The tools presented above are not new, but they represent the main capabilities in the field. We are seeing a growing tendency to use portable devices, such as smartphones and tablets, to conduct attacks in public places. Mobile devices and public Wi-Fi networks tend to be less protected and more vulnerable. With the help of collected data by mobile device, the attackers can perform more complex attacks via PC. As long as there is no protection awareness regarding mobile devices, we expected a continued increase in the number of smartphone-based attacks.

List of Hacking Tools
List of Hacking Tools

Phishers Hide their Hooks in Short URLs

We have recently encountered a more elaborate phishing scheme, one which includes cleverly hidden links.

Some days ago we received an email titled “American Express has an important update for you”. Funny, I don’t recall having an AMEX account… and the email from which the message was sent from was all to suspicious and not connected to AMEX: [communication.4abr7w64haprabracrafray552dreste[at]azurewebsites.net].

Phishing_Email

 

 

Still, I kept reading the message which was all about the new anti-SPAM law:

Effective July 20, 2014, United State’s new anti-spam law comes into effect and American Express wants to ensure that your representative will be able to continue sending you emails and other electronic messages without any interruptions. In addition to messages from your representative, we may also send you other electronic messages, including but not limited to newsletters and surveys as well as information, offers, and promotions regarding our products and services or those of others that we believe you might be interested in (“Electronic Messages”).

The next paragraph contained a request to click an “I Agree” link to express consent to receiving Electronic Messages from AMEX.

The hyperlink points to bit.ly address. Here’s the catch.

We all know that by hovering above a suspicious link we can usually see where it points to, and this is usually different than the link itself (the link could say “americanexpress.com” but hovering above it will show the real address “russianspammers.ru”).

So in this case we cannot simply identify the destination of the link. What can we do?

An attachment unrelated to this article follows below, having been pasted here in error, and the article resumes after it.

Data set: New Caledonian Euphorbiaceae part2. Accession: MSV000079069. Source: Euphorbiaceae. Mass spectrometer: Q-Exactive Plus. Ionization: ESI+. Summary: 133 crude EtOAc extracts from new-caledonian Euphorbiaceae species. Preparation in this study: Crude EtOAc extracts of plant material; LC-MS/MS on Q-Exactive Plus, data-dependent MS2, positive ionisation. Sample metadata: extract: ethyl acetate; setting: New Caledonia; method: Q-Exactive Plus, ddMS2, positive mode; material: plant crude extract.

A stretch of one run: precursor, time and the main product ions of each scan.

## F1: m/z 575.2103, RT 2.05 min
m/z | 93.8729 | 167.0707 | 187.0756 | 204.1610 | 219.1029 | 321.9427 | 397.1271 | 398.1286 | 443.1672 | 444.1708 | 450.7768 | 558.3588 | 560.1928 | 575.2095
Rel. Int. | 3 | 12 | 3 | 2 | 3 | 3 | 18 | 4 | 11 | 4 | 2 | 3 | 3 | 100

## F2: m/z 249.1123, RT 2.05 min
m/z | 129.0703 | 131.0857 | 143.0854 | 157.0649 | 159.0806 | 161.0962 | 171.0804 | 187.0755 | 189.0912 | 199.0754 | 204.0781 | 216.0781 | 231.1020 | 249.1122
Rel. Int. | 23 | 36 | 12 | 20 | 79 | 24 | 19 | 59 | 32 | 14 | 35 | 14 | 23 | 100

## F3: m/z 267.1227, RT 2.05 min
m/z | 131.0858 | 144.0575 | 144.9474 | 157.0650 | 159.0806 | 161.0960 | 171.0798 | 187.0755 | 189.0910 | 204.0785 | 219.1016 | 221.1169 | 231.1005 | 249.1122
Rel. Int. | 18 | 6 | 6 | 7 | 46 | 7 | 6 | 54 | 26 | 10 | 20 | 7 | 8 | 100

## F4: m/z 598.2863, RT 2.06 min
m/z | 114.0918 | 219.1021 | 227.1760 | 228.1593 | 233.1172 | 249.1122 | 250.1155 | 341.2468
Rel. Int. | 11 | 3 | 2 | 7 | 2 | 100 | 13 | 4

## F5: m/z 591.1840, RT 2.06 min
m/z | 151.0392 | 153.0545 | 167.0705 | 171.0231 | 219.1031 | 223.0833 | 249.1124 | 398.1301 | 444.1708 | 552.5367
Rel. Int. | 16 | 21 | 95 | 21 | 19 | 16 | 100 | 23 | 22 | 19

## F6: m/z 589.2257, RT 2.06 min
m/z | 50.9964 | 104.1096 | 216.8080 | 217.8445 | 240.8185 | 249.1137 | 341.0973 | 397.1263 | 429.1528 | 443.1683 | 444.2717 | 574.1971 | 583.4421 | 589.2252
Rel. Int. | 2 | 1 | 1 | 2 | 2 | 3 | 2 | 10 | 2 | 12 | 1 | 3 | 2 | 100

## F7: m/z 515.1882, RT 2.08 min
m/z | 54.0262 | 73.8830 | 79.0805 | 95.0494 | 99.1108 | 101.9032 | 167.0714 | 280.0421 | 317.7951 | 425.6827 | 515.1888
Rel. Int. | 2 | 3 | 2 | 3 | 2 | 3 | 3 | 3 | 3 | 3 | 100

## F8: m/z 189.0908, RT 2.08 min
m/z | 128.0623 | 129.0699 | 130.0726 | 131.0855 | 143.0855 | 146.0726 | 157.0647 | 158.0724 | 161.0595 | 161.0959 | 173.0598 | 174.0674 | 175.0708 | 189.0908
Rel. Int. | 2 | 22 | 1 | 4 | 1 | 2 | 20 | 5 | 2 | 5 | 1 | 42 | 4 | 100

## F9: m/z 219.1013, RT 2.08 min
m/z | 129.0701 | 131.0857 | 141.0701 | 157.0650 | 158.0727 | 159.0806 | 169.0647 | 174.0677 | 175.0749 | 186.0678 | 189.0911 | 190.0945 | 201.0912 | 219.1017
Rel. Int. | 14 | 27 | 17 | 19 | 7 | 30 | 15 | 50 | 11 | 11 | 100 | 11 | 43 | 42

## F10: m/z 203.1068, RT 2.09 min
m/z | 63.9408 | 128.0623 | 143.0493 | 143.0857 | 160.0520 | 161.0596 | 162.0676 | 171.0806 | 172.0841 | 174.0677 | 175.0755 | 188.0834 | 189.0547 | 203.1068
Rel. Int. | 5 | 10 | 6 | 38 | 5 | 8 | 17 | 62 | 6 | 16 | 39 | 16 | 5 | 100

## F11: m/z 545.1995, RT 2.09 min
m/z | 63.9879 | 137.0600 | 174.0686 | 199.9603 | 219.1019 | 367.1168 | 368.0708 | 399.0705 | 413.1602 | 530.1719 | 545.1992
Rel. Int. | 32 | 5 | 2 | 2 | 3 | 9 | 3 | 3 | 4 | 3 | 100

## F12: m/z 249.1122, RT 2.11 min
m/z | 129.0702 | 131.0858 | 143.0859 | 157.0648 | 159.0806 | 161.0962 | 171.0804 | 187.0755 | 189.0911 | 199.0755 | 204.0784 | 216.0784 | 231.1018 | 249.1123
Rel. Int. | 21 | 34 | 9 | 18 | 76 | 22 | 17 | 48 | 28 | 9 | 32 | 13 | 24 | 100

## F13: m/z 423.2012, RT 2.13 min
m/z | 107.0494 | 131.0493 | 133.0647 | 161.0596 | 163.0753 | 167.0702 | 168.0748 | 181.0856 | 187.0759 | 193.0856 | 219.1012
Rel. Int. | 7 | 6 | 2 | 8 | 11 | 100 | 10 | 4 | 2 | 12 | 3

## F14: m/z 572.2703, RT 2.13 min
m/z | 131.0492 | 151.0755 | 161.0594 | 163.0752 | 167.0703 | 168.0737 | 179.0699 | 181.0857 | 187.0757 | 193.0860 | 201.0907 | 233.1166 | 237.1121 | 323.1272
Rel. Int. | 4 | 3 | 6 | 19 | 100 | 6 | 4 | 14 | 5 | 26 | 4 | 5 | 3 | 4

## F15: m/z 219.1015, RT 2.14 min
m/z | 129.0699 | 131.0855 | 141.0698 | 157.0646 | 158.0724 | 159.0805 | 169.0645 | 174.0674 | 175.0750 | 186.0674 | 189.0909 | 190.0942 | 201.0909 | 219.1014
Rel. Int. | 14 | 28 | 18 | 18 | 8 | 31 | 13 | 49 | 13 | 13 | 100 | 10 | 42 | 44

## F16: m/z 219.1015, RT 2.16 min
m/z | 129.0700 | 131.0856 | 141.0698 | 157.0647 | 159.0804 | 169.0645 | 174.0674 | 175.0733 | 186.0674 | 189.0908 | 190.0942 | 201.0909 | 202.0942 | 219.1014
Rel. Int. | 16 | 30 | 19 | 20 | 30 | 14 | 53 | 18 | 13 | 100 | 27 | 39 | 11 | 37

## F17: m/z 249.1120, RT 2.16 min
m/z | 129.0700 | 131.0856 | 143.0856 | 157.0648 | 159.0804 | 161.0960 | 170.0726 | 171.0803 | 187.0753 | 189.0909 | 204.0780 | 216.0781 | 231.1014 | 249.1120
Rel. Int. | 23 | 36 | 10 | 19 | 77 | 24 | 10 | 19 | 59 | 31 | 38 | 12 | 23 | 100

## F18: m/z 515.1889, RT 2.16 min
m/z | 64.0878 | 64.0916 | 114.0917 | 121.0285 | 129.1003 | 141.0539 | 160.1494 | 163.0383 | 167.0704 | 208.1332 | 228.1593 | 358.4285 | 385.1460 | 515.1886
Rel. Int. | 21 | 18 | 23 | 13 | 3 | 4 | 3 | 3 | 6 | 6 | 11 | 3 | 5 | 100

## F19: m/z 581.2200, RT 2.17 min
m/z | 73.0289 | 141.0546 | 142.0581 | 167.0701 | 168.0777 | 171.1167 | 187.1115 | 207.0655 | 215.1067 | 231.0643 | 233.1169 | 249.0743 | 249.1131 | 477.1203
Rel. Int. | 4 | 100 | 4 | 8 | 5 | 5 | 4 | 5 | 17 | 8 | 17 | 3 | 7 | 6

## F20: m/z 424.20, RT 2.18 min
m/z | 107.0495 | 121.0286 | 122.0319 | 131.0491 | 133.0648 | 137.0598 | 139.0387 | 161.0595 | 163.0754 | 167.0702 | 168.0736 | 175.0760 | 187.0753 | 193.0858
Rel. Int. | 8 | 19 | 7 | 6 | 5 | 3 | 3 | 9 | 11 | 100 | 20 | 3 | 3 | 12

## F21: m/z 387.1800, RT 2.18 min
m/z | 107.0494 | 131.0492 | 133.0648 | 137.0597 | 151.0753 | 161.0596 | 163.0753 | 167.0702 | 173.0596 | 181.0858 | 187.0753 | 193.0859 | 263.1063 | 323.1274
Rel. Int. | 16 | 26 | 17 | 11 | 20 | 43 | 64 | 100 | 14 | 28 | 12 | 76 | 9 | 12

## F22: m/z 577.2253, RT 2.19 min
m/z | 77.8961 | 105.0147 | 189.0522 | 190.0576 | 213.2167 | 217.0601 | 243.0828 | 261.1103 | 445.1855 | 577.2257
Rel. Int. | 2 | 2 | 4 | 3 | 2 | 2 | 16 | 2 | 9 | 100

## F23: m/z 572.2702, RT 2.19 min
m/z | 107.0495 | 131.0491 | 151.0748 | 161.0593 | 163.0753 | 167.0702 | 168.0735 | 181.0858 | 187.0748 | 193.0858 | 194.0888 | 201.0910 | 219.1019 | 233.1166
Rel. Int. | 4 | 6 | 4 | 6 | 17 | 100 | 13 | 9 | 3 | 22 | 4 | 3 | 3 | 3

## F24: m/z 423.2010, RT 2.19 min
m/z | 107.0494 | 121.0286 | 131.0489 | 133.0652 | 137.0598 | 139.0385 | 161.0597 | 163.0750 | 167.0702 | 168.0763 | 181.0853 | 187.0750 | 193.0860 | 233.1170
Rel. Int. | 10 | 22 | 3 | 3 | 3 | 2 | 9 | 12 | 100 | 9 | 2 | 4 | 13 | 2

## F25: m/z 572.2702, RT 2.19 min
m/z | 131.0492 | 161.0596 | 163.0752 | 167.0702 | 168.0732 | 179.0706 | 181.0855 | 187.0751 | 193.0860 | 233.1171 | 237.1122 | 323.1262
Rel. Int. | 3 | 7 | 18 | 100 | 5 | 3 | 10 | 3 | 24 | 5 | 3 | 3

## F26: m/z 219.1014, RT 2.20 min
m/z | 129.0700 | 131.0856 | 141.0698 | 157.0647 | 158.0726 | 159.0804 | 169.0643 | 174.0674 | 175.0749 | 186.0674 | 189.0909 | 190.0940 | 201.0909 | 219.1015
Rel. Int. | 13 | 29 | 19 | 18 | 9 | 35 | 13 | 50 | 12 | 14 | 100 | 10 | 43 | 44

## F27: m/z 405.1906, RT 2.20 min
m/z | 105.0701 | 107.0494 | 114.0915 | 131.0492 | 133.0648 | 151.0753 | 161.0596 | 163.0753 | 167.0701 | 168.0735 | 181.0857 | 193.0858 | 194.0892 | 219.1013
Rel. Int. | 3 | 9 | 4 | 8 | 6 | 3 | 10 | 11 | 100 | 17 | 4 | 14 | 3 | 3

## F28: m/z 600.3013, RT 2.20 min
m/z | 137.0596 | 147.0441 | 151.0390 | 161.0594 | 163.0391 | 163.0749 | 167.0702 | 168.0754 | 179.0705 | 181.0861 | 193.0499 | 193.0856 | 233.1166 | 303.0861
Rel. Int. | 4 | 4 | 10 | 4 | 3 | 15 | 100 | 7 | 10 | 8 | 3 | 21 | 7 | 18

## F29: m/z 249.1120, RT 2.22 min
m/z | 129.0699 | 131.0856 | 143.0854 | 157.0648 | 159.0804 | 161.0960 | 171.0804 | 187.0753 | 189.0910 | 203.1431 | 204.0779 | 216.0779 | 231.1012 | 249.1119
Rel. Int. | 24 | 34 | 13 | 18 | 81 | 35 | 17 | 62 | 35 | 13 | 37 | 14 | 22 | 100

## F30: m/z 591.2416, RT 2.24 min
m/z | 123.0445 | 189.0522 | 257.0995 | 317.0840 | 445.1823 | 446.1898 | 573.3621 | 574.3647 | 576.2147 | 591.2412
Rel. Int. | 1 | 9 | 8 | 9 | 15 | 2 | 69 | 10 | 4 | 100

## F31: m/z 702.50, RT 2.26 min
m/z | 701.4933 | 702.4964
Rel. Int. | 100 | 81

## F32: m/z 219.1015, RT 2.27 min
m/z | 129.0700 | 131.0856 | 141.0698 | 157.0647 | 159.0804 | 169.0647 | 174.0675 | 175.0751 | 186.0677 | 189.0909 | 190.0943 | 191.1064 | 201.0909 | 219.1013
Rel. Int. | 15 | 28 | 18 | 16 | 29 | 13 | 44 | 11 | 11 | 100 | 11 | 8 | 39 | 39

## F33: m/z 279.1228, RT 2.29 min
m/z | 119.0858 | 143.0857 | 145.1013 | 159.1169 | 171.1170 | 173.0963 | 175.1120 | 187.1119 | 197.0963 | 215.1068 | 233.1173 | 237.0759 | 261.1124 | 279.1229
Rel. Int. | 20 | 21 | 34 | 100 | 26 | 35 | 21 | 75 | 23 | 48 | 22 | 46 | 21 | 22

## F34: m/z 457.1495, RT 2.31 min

Simple. Just paste the link address in getlinkinfo.com (or similar service), and voila, you can see the original link (and in this case, with a warning attached).

GelLinkInfo

 

 

 

 

 

So other than the cynical use of anti-SPAM email to actually promote SPAM, the sender cleverly hides the real address inside a URL shortening service, making it more difficult to detect for the unsuspecting eye.

Will Your Toaster Attack You?

Lately, we have been hearing an awful lot about the Internet of Things (IoT).

What this buzzword describes is a world where every device is connected to the Web and communicates with other devices, and us humans, usually via Smartphone interface.

And, to a certain extent, this is an everyday reality, even today – smart TVs, printers, thermostats, and other home appliances are connected to the Web via wireless communication and receive orders from their owners who are often miles away. And, sure enough, this trend has not been overlooked by hackers.

Since each such device now has a unique IP address, Internet connectivity and the ability to send and receive packets of information, hackers can (in theory) connect them, infect them with malware and use them to send traffic – basically anything that can be performed with a regular PC. An evidence that such schemes are being planned and implemented is growing rapidly.

Security research firm Proofpoint recently announced  that they discovered that hackers broke into more than 100,000 gadgets – including TVs, multimedia centers, routers, and at least one fridge – and used the appliances to send out more than 750,000 malicious emails between December 23, 2013 and January 6, 2014 (I guess asking for a Smart TV for Christmas wasn’t such a good idea after all…).

So, while the (now-growing) popular belief is that such appliances can be hacked, tinkered with and turned into malicious machines attacking their human masters is not true, it is very likely that they will be used for all kinds of cyber crime, from sending SPAM, spreading malicious files or participating in DDoS attacks (these are, after all, robots).

Will these appliances attack you?
Will these appliances attack you anytime soon?

Even more interesting are the discussions on various communication platforms regarding the possibilities presented by this trend. References to the above incident were found in Arab media and also on the Facebook page of the famous “Alkrsan” hacker forum. The latter may indicate a rising interest among Arab hackers for this method of cyber-attack.

Reference to IoT hacking at the famous hackers' forum "Alkrsan"
Reference to IoT hacking on the famous hacker forum “Alkrsan”

As for the Russian-speaking Internet, the HabrHabr computer blog published a post entitled “a botnet consisting of ‘smart’ TVs, media centers, PCs and … refrigerators was discovered”.

Generally, news sites refer to this affair as an evolving new threat in the cyber world and lively discussions are being held on closed forums regarding the trend.

Russian computers blog HabrHabr  discusses  IoT hacking
Russian computer blog HabrHabr discusses IoT hacking

So, will your toaster turn against you anytime soon? Not likely. But we have every reason to believe that any device that can be hacked is a legitimate target for hackers and will be breached sooner or later, changing the “Internet of Things” into the “Internet of Vulnerabilities”.